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Identification of an Unknown Sample

Introduction

This laboratory test aimed to recognize one unknown species from a diversified culture. The researcher conducted three trials in the laboratory to ascertain the unidentified species. The experimenter’s tests include; Columbia CNA Agar, Eosin Methylene Blue Agar, and the Phenol Red Test (Vega & Dowzicky, 2017). The analyzer realized that the unknown species were the Proteus mirabilis bacteria and the streptococcus pyogenes bacteria. Bubbles were not observed in Columbia CNA Agar Test, indicating that the bacteria are Gram-Negative; catalase was not produced. Colonies with dark halos appeared; the Columbia Agar Test did not break down the red blood cells, indicating that the specimen was gram-positive.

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Bubbles were observed in Eosin Methylene Blue Agar Test, which indicates that the bacteria are Gram-Positive; catalase was produced. Bacteria are categorized into Gram-positive and Gram-negative depending on their vulnerability to staining a chemical die during a standard biochemical technique (Vega & Dowzicky, 2017). The possible results during the Phenol Red Test include; colored colonies, which indicate that the species are Gram-positive because they ferment lactose. The sample in the test tube turned yellow, showing the pH of the species in the test tube dropped because of the acid creation and fermentation of the sugars available in the species. Bubbles were not observed during the Phenol Red Test, indicating that the bacteria are Gram-positive; catalase was not produced. Unknown specimens have been used in this report by the researcher to identify the bacteria of the species.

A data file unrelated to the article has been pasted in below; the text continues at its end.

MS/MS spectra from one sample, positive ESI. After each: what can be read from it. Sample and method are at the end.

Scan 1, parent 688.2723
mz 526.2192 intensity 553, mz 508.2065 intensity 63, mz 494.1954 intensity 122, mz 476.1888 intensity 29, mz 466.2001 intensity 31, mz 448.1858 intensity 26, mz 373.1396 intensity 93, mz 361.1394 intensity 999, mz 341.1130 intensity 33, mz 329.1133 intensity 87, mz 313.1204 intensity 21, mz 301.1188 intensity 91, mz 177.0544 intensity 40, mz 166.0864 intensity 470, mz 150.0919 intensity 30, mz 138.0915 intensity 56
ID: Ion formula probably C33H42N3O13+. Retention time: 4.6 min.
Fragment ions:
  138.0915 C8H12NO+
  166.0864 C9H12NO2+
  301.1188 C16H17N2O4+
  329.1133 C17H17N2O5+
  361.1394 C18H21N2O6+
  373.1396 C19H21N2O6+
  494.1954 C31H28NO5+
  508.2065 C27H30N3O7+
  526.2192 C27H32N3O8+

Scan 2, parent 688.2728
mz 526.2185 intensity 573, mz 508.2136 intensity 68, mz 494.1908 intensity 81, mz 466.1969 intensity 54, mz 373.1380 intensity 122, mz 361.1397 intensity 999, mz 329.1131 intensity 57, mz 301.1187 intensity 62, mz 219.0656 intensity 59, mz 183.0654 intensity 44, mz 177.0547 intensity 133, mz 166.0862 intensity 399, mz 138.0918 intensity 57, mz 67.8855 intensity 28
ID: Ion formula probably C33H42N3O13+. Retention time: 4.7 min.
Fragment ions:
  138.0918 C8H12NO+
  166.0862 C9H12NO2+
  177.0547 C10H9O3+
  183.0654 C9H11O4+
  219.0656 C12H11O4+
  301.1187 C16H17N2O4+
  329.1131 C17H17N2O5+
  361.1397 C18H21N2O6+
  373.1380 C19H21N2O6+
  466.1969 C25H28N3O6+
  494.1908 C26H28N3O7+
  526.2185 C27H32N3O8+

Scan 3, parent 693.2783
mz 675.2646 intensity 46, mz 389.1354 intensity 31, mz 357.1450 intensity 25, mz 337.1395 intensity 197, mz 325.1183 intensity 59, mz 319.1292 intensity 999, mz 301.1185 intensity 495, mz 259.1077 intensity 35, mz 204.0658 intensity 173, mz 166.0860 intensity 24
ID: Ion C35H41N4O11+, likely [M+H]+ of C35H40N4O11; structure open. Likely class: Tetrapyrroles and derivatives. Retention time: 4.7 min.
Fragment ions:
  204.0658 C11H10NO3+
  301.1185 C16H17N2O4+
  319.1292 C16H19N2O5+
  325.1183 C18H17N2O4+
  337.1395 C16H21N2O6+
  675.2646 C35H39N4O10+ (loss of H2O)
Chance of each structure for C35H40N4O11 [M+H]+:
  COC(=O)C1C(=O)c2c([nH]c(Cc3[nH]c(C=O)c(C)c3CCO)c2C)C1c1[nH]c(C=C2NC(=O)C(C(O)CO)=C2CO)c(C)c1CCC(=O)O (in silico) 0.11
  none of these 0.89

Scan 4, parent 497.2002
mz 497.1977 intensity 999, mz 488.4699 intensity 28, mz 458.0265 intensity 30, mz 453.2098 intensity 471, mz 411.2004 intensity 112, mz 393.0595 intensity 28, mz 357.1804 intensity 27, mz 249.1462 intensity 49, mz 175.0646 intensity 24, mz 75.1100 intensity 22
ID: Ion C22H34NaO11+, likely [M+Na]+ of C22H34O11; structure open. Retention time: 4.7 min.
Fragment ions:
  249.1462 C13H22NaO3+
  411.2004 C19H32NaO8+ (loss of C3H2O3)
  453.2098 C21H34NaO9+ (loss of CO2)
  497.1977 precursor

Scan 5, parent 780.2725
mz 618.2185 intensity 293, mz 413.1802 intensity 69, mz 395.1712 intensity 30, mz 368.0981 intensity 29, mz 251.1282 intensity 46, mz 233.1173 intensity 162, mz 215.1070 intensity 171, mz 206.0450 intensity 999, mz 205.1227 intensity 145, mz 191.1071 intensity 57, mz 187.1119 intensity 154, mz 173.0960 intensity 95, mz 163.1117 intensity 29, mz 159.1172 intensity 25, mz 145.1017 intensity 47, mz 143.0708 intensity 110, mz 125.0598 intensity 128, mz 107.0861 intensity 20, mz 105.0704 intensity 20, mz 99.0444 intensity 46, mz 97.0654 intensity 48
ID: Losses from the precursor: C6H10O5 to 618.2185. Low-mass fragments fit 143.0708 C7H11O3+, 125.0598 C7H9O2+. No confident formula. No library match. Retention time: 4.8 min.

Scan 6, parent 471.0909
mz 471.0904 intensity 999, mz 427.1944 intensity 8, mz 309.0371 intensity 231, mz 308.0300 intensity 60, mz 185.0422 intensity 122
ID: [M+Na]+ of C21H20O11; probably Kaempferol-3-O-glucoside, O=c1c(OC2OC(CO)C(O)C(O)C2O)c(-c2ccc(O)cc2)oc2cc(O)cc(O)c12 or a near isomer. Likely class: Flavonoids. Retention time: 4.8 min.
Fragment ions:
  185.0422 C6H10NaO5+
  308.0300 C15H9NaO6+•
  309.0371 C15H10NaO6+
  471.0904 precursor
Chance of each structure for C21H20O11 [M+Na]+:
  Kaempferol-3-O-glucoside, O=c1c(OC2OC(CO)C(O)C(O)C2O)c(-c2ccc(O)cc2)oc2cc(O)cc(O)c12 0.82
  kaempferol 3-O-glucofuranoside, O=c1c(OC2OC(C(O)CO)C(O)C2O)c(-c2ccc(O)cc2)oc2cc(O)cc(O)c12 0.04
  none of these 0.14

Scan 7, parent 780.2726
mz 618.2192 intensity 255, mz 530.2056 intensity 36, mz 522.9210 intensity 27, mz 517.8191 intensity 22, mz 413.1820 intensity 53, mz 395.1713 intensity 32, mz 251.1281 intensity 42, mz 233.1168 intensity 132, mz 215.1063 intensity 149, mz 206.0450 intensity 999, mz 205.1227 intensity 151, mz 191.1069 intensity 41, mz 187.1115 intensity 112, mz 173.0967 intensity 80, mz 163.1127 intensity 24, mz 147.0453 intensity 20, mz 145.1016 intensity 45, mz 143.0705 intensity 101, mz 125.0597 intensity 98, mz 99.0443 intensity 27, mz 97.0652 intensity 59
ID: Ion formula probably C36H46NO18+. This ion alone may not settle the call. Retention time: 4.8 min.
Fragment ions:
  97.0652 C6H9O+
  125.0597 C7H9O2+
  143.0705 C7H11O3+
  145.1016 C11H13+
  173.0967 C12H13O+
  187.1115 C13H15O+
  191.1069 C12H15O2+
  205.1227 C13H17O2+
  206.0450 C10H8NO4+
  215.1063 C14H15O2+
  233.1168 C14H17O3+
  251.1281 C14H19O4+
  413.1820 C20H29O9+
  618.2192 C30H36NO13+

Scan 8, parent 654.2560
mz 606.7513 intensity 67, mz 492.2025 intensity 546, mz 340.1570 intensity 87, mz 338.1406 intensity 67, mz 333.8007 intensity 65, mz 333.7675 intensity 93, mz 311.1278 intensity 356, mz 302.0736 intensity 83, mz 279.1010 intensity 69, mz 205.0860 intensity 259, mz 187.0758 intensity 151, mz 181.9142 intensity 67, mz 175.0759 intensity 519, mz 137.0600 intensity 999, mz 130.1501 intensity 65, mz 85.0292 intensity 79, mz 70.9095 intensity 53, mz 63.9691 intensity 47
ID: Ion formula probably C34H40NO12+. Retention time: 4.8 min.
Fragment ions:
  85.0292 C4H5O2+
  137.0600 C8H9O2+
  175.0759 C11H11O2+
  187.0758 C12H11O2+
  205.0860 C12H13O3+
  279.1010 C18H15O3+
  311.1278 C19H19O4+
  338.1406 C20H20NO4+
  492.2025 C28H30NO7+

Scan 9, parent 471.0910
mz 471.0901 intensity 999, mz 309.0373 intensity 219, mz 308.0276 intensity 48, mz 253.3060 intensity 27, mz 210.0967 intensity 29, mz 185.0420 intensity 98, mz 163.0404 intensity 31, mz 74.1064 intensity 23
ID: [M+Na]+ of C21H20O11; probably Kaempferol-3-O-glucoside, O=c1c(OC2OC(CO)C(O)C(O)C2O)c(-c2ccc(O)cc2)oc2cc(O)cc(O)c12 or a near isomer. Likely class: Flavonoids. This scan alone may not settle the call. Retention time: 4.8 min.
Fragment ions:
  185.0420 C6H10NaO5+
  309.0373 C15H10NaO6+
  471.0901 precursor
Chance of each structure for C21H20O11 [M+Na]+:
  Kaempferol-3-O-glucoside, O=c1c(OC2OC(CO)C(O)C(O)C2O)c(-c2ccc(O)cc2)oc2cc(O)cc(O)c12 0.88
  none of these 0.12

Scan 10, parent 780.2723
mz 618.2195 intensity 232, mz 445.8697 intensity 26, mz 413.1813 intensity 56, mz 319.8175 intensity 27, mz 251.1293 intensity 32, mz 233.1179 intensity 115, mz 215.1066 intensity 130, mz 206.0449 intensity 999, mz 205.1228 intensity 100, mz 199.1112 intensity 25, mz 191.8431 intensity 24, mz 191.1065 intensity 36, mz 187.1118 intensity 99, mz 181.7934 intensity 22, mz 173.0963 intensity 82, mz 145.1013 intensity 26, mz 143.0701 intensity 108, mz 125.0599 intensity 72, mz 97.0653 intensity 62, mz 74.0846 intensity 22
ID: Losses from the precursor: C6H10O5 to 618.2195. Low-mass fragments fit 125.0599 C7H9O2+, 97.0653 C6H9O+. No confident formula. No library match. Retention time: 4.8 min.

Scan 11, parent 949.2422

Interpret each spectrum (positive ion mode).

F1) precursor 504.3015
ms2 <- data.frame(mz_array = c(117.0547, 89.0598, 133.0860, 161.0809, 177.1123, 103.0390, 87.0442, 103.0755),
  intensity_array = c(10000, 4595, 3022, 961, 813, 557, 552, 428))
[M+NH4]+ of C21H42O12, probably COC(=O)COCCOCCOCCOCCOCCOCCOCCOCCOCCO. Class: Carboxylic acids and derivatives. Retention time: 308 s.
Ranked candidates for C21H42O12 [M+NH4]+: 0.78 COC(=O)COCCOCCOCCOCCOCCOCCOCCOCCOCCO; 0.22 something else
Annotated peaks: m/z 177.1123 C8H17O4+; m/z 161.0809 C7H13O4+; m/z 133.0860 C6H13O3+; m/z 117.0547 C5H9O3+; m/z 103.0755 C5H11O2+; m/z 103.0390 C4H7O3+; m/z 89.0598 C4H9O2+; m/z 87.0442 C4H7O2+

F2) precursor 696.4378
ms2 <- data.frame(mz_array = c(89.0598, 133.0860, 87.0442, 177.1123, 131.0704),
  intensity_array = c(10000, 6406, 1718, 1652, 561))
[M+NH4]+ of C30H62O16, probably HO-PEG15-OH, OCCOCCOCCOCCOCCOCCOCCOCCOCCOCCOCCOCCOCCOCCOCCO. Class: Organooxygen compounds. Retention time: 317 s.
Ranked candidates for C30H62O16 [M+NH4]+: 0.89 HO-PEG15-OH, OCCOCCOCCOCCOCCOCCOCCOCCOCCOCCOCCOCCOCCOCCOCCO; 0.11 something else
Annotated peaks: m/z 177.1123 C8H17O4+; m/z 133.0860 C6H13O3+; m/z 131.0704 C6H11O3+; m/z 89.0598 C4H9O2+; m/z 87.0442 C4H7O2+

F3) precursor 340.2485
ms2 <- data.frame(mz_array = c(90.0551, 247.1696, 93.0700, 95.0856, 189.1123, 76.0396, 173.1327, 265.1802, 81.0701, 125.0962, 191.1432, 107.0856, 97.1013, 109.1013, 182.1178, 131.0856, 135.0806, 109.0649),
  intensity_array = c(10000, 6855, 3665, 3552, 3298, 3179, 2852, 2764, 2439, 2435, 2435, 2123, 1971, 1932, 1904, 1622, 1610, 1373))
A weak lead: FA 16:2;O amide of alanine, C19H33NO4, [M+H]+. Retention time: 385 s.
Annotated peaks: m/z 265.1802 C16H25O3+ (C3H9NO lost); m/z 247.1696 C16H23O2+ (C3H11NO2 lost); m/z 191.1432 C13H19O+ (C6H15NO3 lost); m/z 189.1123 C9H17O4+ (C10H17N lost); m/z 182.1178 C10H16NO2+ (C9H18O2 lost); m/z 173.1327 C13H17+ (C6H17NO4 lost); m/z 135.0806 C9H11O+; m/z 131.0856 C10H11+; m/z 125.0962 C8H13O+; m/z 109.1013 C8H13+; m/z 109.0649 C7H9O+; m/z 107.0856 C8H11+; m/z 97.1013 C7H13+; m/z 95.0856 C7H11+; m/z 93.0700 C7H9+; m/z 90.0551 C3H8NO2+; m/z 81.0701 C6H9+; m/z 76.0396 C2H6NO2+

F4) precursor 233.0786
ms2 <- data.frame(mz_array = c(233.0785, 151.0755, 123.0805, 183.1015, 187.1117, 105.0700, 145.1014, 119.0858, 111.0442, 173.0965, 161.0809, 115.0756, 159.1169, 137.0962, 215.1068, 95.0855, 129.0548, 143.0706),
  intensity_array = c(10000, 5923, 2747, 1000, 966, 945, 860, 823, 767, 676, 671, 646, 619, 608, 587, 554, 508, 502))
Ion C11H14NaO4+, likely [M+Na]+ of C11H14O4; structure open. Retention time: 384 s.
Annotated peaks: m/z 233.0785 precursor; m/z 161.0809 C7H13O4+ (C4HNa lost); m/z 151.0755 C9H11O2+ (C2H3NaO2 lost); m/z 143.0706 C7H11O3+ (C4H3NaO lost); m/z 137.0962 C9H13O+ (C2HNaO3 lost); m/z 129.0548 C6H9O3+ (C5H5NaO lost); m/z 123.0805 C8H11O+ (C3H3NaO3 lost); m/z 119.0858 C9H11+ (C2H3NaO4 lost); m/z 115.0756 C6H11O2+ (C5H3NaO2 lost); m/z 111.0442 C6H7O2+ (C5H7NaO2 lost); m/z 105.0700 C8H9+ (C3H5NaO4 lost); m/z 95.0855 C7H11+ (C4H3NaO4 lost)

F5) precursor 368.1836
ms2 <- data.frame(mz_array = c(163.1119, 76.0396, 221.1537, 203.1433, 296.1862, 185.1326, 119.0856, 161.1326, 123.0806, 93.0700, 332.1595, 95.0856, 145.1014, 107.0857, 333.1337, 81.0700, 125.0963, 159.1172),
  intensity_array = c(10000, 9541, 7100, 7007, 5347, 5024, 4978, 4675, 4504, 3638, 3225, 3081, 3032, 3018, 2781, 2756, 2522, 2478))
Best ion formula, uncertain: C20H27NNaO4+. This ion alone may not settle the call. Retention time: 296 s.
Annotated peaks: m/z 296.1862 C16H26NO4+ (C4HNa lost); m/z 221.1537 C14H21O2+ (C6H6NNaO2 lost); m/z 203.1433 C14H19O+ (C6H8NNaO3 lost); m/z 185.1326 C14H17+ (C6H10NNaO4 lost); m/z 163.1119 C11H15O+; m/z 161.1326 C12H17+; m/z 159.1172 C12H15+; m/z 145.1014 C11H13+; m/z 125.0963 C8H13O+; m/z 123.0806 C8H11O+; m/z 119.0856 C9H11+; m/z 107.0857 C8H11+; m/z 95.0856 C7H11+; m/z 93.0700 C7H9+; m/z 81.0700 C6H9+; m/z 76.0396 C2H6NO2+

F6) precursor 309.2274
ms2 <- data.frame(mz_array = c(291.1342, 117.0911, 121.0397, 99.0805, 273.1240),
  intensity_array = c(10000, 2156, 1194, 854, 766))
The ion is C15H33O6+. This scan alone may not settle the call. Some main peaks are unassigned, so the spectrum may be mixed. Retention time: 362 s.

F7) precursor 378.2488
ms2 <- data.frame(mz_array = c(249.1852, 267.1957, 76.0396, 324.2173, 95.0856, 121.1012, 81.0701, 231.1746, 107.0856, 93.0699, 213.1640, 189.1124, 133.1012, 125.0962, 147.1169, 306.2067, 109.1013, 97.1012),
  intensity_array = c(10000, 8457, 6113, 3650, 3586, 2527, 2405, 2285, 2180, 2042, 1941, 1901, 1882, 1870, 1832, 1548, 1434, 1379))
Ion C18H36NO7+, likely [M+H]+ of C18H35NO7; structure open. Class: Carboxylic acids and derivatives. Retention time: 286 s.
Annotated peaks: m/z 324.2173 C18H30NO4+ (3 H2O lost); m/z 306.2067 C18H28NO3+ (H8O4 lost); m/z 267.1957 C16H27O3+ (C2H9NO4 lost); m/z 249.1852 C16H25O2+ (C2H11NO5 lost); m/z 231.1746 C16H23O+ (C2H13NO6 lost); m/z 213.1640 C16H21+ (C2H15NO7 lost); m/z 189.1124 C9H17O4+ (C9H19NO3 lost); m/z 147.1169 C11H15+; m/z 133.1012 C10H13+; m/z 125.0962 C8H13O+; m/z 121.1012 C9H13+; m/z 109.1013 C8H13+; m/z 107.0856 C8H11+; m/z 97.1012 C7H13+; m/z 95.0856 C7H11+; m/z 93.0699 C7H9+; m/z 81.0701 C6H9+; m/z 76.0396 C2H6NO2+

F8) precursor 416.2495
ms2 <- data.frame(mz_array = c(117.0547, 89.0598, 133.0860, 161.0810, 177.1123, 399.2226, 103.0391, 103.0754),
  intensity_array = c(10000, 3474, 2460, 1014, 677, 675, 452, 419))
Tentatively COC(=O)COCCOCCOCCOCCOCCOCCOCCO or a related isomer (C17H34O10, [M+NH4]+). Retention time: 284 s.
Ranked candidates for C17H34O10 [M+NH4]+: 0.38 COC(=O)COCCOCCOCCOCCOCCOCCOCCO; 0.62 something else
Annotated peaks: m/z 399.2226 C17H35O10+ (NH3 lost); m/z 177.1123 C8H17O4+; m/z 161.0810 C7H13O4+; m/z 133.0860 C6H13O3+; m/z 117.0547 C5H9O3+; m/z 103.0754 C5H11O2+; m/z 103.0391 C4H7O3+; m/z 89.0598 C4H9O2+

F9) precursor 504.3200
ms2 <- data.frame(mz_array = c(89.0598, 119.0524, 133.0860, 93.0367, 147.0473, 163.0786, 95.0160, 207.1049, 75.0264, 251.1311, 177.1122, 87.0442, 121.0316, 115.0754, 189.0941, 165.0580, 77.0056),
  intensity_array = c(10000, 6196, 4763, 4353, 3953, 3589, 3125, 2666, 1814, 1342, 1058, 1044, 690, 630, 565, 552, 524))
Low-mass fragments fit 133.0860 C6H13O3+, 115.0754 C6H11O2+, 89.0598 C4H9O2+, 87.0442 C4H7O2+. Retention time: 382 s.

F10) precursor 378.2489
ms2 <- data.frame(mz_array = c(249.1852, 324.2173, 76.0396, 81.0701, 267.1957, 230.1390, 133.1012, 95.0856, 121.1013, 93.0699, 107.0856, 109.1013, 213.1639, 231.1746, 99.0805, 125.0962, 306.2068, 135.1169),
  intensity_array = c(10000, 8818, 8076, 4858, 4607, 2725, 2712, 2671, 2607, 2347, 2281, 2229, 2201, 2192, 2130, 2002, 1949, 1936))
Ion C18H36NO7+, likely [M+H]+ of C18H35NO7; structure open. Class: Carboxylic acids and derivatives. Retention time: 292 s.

The tester doing this lab test has sufficient information relating to the procedures used in researching and cultivating microbes. The scientist will identify the unknown specimens by analyzing their sugar fermentation, growth properties, and enzyme production (Vega & Dowzicky, 2017). Identifying the unknown species will help the researcher to identify various bacteria via distinct biochemical characteristics and tests. This is crucial in medicine because identifying unknown bacteria helps treat patients by being aware of the bacteria or species contributing to the origin of the illness. Additionally, being knowledgeable about various bacteria is vital because it enables people to develop more antibiotics that patients will use shortly.

Methodology

The scholar inoculated distilled water with a sole bacterial collection to protect the liquid media by touching a pure protecting colony, immersed the loop into distilled water, and thoroughly mixed the solution. To inoculate an agar state medium, the fieldworker placed a small specimen into the agar plate using a sterile swab. The scientist then lifted the lid from the petri dish to inoculate an agar slate medium (Vega & Dowzicky, 2017). The researcher added 5% of the unknown specimens in distilled water to conduct the Columbia CNA Agar Test. The mixture was thoroughly mixed and heated until it boiled. The experimenter then autoclaved the solution for 15 minutes at 121 degrees Celsius (Vega & Dowzicky, 2017). The solution was then allowed to cool to 50 degrees Celsius.

For the Eosin Methylene Blue Agar Test, the researcher suspended 35.96 grams of the species in 1000 ml of distilled water and mixed the solution until the suspension was uniform. The researcher then heated the mixture until it completely dissolved. The expert did sterilization by autoclaving the mix at 121 degrees Celsius for 15 minutes. The third test that the researcher conducted is the Phenol Red Test. The scholar used an inoculating needle and aseptically protected the 30 grams of the species in a test tube (Vega & Dowzicky, 2017). After that, the scholar incubated the test tube holding the species at a temperature ranging between 35 to 37 degrees Celsius for approximately 18 to 24 hours and checked for color changes.